“A lack of transparency results in distrust and a deep sense of insecurity.”
– Dalai Lama
The above quote has never been truer than it is in today’s security and privacy environments. There have been too many breaches to mention, but one common theme is that they affect all shareholders to varying degrees. Unfortunately, I’ve been the recipient of a few emails from establishments informing me that a breach occurred. They apologize and say that I will be receiving one—or, if I’m lucky (sarcasm laid on thick)—two years of free credit monitoring. This, folks, is another way of saying, “You can see if someone is using your credentials to impersonate you and affect your credit.” We have accepted this as a normal part of the world we currently live in, where cybercrime is a very big and very successful business. However, an even bigger danger is the lack of transparency about the risk processes that companies have in place to keep our data secure and private.
Many client-affecting breaches could have been avoided with basic cyber security hygiene. Oftentimes, companies fail to properly communicate with shareholders about the preventative measures and recovery programs they’ve employed. In one case, an organization knew there were issues with its security environment but never addressed or communicated these possible risks to their internal or external shareholders. In another instance, a cyberattack occurred due to poor privacy risk mitigation techniques, and even worse, the CISO concealed the breach rather than reporting it to the appropriate authorities.
The common theme? Many companies are ill-prepared to address risk management and incident response within their own ecosystem. In July of this year, the Security Exchange Commission (SEC) stated that it would require all publicly traded companies to practice more security “due diligence” and become more transparent with their shareholders on security matters. This would help to ensure that companies disclosed material cyber security information to investors, other companies, and the markets connecting them. The SEC stated that organizations would have four days to report incidents that were client-affecting and material to business continuity. It would also require organizations to inform the public about the following:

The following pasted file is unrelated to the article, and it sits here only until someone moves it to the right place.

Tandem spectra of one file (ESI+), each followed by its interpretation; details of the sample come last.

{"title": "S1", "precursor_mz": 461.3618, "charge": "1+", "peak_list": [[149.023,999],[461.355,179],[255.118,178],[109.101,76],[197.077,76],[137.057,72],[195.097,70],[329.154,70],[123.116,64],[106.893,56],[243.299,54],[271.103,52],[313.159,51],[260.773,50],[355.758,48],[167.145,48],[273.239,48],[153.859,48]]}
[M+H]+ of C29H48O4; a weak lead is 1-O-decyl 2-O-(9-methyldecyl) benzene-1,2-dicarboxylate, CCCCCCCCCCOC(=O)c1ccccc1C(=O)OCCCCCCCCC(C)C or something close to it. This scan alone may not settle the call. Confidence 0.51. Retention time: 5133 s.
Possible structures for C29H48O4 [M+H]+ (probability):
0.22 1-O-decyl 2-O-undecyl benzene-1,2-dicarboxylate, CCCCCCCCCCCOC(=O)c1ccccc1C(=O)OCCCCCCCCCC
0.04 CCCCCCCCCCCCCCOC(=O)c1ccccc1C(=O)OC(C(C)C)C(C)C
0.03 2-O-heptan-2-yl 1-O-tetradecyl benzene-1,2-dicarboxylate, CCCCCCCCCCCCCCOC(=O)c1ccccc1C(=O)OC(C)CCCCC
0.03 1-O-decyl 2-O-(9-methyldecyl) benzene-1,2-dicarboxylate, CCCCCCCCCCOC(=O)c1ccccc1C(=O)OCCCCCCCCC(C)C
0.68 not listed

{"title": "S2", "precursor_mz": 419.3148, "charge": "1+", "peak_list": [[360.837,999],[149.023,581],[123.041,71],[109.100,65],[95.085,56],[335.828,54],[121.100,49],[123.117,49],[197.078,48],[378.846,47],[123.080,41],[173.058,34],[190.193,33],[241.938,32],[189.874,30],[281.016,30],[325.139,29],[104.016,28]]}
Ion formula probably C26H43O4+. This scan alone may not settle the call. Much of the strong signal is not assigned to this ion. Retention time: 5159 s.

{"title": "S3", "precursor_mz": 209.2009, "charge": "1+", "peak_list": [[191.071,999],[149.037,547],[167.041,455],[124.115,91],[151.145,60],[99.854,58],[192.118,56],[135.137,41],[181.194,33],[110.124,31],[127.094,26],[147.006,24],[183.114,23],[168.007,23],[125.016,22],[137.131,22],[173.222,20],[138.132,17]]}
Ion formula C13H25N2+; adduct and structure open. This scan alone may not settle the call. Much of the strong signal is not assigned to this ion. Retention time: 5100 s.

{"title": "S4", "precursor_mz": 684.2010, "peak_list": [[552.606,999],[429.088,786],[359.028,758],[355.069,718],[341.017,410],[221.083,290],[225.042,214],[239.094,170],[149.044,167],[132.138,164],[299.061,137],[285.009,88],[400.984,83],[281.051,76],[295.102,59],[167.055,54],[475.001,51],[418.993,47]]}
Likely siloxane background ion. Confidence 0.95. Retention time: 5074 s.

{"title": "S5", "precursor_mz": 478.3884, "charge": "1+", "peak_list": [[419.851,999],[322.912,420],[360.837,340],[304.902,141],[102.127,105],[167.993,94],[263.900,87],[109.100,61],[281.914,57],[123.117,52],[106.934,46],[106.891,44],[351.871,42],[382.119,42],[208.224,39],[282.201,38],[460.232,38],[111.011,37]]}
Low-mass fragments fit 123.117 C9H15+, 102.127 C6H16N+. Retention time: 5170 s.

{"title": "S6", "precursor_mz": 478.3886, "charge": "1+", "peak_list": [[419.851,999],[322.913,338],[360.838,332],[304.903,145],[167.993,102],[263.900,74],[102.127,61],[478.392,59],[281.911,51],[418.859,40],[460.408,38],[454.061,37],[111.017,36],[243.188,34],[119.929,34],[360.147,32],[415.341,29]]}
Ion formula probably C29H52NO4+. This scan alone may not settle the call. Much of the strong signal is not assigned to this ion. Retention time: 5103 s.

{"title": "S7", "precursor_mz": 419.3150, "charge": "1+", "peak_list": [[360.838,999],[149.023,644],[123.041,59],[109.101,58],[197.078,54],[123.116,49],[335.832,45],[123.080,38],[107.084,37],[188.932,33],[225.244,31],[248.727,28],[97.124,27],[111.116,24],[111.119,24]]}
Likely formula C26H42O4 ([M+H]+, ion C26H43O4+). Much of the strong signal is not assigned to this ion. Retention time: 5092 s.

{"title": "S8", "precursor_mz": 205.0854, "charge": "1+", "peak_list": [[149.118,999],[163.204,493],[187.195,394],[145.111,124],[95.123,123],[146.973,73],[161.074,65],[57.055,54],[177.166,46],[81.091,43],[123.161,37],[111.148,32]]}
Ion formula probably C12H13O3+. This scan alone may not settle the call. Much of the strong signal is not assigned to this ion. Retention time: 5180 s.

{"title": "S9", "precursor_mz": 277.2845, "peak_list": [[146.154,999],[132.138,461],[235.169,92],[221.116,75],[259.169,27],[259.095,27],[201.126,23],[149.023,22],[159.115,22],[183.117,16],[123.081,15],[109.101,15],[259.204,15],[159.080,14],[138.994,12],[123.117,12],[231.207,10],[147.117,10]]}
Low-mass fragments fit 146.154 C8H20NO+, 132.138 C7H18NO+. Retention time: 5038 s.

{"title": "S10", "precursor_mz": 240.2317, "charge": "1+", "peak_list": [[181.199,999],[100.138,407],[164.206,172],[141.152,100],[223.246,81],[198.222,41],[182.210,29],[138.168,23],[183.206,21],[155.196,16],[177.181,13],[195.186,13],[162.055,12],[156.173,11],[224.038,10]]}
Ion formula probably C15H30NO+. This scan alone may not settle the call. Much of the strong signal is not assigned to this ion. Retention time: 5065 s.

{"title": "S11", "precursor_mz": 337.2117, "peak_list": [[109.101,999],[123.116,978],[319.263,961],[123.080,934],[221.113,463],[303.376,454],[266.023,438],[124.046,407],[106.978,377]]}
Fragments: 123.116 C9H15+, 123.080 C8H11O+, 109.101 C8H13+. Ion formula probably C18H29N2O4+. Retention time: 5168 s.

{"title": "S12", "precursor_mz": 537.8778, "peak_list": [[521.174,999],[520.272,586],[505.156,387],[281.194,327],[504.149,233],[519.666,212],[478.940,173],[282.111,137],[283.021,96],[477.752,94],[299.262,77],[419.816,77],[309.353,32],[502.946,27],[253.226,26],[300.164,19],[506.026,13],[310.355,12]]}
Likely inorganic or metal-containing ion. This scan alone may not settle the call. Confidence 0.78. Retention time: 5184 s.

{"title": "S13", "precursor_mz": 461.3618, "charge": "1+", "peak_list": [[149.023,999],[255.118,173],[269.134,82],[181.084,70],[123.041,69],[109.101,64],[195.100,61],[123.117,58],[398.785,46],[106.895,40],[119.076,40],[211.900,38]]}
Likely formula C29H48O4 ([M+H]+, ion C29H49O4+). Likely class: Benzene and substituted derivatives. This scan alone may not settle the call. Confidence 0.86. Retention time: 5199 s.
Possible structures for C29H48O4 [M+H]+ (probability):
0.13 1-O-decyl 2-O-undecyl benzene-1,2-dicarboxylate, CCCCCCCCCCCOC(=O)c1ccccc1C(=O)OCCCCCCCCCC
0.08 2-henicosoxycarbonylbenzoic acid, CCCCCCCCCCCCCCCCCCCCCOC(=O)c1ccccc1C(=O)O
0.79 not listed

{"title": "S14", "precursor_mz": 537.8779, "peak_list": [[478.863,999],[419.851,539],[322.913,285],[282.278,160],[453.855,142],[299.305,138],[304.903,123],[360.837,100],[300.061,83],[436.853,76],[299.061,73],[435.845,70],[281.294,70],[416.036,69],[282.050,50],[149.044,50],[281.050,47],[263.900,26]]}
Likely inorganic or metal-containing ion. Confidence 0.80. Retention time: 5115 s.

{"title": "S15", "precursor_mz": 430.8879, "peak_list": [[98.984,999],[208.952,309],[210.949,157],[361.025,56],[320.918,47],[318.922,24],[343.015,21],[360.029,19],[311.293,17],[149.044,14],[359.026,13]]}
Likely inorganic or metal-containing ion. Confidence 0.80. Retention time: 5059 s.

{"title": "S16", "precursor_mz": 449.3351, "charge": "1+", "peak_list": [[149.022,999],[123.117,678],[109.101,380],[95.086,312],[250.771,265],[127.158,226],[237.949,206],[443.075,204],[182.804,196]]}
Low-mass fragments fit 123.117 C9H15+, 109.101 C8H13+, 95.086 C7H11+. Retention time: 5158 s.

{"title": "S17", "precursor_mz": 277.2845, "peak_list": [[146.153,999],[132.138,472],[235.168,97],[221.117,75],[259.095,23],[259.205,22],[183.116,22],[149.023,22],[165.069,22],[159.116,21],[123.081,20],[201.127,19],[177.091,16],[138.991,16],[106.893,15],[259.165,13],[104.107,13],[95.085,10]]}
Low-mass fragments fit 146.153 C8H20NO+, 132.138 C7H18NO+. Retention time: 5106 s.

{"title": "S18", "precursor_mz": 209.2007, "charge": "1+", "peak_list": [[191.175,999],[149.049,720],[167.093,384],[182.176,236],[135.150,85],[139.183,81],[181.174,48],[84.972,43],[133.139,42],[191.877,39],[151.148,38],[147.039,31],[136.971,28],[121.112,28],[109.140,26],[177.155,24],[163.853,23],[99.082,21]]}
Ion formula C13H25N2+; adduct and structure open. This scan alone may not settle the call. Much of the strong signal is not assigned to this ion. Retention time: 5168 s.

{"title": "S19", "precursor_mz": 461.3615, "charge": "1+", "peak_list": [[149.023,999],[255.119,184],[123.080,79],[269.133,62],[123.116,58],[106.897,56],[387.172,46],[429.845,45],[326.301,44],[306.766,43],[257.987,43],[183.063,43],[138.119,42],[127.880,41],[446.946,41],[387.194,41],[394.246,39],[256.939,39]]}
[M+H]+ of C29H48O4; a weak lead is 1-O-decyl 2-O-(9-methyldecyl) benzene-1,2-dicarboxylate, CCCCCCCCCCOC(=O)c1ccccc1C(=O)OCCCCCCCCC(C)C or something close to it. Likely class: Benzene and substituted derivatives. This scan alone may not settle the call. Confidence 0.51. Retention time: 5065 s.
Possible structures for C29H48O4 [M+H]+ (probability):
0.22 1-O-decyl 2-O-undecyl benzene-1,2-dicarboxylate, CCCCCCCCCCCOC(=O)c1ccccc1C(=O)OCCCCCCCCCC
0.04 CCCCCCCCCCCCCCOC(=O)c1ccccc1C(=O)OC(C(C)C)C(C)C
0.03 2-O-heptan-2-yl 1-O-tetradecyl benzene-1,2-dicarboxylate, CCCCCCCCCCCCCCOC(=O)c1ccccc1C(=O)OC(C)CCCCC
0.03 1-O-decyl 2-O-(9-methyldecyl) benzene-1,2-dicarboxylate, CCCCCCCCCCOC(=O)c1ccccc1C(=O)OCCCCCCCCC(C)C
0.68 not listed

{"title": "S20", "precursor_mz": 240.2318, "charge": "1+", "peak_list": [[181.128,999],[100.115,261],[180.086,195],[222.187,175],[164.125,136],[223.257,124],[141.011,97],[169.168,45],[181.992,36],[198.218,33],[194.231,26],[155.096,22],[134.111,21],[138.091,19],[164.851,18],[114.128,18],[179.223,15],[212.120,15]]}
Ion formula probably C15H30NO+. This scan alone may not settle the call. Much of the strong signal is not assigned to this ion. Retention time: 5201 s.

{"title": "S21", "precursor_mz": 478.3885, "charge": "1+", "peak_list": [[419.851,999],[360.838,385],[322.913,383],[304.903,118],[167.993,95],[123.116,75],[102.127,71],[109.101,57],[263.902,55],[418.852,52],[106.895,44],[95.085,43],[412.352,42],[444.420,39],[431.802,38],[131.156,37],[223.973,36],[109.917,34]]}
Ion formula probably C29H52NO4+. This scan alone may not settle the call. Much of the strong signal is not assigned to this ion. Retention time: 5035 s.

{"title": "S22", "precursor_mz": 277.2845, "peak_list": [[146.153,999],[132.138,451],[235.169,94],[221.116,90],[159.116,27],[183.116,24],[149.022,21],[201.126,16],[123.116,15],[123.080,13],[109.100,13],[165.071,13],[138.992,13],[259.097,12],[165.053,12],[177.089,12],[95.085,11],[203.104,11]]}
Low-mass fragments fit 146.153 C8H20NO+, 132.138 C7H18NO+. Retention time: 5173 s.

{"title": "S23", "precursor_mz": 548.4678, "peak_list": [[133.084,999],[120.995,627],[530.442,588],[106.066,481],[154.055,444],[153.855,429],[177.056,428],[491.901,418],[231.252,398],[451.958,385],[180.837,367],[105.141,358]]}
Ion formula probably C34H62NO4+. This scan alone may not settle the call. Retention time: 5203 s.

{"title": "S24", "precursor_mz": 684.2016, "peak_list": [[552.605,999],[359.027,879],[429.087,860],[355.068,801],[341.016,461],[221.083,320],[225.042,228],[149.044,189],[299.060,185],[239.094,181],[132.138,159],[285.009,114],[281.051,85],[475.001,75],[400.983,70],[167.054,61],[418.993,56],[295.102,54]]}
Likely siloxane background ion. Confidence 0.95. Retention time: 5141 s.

- The processes for assessing, identifying, and managing risks from cyber security threats
- A description of the board of director’s oversight of risks from cyber security threats and management’s role and expertise in assessing and managing possible risks
- Their incident response plans, encompassing company-specific threat scenarios
To illustrate the seriousness of this new initiative, the SEC has charged an organization and its CISO with fraud and internal control failures relating to allegedly known cyber security risks and vulnerabilities. Despite knowing that an attack was underway for over a year, the company failed to communicate to the public about the attack or measures being taken to mitigate further risk to the company.
At C1, we have been advising clients on the most effective way to provide both internal and external parties with clarity on their cyber security methods. We have created multiple programs wrapped around risk management and incident response plans that reflect each client’s current risk exposure and acceptance. By communicating effectively these programs, organizations can illustrate that due diligence is being followed and that a true governance, risk and compliance (GRC) environment has been achieved.
Our goal is to help clients elevate their security posture and risk management capabilities, with the ability to be fully transparent to their stakeholders and lessen any surprises that affect business continuity, thereby fostering greater customer confidence.